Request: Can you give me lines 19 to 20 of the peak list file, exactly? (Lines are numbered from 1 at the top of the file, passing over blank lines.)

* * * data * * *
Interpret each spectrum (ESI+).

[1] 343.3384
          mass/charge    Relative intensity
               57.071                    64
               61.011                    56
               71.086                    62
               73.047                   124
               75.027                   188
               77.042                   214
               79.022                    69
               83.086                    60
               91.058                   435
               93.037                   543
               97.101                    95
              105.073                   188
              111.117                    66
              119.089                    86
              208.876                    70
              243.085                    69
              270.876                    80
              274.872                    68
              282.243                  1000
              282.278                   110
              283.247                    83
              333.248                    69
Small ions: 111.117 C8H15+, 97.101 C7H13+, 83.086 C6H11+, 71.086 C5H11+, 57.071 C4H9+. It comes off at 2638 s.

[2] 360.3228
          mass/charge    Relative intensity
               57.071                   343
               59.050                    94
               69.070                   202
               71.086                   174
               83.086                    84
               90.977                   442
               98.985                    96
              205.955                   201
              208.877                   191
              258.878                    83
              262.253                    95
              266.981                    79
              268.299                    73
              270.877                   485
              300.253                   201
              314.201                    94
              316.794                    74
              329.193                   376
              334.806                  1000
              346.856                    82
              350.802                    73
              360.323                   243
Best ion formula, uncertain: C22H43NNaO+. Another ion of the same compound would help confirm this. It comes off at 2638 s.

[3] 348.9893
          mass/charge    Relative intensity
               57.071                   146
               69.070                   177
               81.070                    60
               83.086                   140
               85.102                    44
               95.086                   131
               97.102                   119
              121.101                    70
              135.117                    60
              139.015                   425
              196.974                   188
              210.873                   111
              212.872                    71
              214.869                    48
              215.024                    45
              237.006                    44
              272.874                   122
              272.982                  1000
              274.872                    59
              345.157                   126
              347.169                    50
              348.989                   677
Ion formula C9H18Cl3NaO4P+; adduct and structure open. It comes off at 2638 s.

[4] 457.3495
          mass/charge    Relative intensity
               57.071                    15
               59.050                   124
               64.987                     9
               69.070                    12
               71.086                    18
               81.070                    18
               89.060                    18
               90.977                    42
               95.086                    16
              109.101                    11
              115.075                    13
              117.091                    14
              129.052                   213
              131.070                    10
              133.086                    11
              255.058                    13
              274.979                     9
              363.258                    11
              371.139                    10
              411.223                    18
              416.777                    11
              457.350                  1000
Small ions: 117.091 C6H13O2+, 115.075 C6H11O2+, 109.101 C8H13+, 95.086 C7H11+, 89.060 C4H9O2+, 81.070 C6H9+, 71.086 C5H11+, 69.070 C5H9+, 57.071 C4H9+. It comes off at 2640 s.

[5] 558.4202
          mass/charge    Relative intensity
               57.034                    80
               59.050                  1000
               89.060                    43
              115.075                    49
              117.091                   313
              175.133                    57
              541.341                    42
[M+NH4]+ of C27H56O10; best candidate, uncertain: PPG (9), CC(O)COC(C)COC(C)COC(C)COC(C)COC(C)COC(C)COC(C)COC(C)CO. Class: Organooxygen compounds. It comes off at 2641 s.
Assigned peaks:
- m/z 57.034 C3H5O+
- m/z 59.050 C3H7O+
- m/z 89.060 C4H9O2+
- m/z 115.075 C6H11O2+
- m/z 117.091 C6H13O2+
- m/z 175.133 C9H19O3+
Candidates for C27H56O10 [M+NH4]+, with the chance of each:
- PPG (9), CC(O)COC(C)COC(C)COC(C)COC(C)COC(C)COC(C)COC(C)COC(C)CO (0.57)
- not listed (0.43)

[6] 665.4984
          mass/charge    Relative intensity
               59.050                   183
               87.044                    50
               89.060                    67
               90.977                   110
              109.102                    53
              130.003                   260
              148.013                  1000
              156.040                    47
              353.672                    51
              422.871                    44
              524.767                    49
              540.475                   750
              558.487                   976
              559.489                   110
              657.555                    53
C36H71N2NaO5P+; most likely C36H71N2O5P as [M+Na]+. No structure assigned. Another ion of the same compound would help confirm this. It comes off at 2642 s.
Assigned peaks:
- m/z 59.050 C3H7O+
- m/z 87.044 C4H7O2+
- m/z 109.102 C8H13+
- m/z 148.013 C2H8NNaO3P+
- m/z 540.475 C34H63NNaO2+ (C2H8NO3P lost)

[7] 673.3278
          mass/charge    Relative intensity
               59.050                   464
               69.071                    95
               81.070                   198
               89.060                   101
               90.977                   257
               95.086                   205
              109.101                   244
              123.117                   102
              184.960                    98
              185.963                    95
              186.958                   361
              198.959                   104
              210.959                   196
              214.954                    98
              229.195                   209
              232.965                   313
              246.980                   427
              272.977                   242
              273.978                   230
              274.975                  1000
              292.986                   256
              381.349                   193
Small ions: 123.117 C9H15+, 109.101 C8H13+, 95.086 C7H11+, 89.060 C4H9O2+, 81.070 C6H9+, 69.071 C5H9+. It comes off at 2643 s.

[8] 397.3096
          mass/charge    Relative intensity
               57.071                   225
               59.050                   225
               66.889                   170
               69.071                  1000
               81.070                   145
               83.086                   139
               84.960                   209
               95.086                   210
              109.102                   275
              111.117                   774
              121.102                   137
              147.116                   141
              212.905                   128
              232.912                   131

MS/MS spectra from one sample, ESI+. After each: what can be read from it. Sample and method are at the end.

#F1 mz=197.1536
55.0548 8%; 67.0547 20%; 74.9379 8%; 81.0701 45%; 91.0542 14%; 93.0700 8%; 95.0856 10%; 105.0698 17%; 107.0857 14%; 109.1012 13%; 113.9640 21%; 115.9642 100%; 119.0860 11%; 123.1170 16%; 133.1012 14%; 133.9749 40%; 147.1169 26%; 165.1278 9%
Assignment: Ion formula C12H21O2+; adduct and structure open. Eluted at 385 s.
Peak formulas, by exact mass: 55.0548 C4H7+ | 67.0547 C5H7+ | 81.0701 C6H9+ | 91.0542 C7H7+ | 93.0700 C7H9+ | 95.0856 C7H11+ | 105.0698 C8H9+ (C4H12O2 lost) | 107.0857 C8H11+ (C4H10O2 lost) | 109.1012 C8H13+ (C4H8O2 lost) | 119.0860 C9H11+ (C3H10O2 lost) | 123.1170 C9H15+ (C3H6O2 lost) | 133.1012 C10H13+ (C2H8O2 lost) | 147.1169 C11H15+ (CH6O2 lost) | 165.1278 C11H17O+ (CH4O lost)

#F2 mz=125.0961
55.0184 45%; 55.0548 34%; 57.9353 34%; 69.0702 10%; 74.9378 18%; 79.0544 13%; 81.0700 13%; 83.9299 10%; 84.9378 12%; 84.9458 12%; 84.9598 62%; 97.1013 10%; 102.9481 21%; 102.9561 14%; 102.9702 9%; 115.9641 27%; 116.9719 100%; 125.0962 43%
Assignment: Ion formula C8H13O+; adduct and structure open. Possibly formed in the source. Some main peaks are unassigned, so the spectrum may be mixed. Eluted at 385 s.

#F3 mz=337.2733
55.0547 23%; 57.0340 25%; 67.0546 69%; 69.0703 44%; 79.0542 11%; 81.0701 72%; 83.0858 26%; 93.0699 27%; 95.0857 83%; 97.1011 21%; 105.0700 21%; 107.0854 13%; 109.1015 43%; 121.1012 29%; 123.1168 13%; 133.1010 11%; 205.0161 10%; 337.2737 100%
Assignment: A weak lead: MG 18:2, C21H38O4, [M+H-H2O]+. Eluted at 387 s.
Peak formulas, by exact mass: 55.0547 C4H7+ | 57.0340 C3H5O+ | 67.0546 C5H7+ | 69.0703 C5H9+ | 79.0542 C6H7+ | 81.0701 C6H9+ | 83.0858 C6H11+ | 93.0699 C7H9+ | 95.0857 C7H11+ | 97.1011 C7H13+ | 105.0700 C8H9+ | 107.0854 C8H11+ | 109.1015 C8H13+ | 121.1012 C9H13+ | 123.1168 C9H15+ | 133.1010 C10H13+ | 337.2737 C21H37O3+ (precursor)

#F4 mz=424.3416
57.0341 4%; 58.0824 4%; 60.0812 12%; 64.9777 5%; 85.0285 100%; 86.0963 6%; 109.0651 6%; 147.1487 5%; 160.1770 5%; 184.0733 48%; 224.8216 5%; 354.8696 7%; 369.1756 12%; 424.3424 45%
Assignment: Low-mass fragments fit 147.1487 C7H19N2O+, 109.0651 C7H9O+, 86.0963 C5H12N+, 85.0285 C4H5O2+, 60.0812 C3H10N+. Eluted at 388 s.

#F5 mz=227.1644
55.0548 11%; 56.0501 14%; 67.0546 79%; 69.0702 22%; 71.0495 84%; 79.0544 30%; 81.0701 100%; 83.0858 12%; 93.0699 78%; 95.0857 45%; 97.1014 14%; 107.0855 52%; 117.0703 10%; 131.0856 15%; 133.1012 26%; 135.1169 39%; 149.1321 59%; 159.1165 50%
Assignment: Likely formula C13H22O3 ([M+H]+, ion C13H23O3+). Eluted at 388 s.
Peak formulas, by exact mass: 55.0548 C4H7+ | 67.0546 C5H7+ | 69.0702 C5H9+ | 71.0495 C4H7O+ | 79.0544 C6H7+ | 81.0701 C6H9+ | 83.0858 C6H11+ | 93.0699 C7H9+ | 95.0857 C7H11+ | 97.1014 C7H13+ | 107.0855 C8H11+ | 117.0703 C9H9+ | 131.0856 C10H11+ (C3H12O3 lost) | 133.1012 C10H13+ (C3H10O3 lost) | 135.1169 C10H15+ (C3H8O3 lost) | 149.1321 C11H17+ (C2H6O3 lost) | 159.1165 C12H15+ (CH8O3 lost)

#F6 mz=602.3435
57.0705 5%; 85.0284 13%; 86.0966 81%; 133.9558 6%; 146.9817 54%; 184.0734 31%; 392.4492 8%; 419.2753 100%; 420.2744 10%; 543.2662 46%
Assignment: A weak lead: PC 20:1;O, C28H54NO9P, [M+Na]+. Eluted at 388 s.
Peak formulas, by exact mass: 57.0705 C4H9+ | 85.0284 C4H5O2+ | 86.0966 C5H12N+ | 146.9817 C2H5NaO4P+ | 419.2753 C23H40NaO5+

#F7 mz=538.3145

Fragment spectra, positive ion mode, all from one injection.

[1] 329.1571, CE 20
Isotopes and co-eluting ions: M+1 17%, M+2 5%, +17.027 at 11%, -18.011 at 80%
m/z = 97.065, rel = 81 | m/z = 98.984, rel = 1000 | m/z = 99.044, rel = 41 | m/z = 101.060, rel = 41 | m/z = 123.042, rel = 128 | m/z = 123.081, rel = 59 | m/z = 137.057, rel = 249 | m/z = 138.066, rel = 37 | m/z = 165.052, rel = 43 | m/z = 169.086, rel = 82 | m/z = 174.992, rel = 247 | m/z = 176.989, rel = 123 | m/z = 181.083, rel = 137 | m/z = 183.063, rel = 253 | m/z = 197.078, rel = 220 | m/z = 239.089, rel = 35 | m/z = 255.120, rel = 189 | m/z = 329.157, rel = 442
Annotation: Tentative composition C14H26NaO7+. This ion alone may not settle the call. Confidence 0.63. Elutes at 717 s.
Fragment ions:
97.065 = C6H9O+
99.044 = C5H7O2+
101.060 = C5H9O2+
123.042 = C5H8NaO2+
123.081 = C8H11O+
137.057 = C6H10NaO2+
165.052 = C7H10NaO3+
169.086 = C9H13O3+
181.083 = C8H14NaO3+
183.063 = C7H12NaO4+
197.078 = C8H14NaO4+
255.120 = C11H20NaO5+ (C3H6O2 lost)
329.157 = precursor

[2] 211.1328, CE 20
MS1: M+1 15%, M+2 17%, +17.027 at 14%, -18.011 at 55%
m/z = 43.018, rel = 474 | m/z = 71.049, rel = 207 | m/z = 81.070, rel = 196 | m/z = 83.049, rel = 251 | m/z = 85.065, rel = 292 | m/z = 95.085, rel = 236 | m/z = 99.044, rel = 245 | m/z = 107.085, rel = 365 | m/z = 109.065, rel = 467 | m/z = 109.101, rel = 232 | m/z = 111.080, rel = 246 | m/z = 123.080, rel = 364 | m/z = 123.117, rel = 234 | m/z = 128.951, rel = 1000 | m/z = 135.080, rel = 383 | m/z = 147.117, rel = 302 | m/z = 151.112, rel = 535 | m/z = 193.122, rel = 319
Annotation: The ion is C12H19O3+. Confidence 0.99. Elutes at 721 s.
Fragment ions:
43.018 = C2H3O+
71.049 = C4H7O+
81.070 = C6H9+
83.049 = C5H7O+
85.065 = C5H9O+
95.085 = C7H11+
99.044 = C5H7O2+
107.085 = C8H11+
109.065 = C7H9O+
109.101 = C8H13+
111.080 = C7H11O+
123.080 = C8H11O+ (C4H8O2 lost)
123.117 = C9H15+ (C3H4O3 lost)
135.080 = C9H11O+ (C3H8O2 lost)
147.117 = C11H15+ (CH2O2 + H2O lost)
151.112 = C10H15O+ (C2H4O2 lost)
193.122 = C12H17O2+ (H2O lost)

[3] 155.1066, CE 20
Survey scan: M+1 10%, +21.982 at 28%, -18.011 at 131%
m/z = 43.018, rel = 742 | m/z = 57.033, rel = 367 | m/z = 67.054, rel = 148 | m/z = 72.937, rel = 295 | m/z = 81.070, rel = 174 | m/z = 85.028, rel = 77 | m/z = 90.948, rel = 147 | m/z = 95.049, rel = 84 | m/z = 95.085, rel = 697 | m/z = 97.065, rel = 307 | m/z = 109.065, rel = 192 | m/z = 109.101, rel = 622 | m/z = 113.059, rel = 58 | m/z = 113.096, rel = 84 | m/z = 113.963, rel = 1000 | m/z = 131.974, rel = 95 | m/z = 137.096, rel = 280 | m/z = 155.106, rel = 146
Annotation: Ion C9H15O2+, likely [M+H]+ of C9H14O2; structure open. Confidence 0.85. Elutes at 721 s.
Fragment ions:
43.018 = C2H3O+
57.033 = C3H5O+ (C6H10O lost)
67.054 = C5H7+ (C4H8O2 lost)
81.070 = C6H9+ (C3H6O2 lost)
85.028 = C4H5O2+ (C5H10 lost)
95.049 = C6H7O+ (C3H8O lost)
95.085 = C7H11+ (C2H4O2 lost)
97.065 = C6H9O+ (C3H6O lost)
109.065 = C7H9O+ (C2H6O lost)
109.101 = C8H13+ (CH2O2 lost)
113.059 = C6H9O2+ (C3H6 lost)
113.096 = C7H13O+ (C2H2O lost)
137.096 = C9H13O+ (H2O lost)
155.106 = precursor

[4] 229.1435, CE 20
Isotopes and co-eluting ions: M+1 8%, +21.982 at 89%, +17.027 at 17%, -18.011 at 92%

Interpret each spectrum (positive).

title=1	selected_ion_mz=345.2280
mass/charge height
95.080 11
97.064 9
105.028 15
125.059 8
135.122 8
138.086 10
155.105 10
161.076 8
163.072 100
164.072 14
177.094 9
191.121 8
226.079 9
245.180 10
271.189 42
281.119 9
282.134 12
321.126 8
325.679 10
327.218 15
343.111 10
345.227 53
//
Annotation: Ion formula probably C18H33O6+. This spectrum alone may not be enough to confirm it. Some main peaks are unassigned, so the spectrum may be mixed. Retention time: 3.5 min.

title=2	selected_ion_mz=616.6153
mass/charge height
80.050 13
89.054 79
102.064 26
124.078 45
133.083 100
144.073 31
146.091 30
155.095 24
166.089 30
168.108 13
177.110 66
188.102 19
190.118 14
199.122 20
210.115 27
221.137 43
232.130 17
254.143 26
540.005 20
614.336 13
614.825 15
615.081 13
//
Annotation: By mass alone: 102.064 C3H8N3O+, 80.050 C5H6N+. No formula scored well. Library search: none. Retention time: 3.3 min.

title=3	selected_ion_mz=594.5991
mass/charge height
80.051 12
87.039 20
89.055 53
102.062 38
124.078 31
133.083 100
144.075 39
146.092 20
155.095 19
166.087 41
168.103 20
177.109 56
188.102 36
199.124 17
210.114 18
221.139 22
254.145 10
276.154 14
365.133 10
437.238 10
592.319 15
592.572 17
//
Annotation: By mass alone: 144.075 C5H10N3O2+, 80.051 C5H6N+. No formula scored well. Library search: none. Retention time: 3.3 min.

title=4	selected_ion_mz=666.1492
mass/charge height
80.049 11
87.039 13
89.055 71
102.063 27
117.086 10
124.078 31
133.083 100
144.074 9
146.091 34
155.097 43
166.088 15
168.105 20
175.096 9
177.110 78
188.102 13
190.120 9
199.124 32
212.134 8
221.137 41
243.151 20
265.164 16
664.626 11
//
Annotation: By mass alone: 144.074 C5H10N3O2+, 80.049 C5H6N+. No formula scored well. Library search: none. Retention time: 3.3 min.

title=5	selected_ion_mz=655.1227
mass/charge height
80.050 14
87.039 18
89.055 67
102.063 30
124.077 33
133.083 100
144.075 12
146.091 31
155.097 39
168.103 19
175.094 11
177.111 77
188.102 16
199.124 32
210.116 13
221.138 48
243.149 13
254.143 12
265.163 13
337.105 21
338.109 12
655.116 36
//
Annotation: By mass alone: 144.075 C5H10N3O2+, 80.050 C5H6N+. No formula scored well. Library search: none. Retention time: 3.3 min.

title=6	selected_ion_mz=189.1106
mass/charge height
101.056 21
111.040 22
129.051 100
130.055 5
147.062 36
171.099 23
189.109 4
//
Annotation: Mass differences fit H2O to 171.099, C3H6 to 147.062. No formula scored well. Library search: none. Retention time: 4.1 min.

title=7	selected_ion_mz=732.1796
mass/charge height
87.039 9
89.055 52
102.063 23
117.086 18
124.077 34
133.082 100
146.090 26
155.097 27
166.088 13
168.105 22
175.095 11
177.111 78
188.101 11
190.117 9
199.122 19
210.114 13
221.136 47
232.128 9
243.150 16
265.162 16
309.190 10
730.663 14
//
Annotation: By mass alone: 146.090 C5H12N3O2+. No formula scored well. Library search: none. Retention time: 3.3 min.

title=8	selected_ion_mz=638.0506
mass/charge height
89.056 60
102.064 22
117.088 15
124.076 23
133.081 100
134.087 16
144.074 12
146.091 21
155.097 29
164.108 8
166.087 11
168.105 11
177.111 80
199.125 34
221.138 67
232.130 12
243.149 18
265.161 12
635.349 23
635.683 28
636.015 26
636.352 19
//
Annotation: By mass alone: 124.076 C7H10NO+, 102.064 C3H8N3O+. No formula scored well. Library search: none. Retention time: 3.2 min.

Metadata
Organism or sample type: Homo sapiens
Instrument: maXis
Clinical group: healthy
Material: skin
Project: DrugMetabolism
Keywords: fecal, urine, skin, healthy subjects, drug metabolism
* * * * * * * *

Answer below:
              243.085                    69
              270.876                    80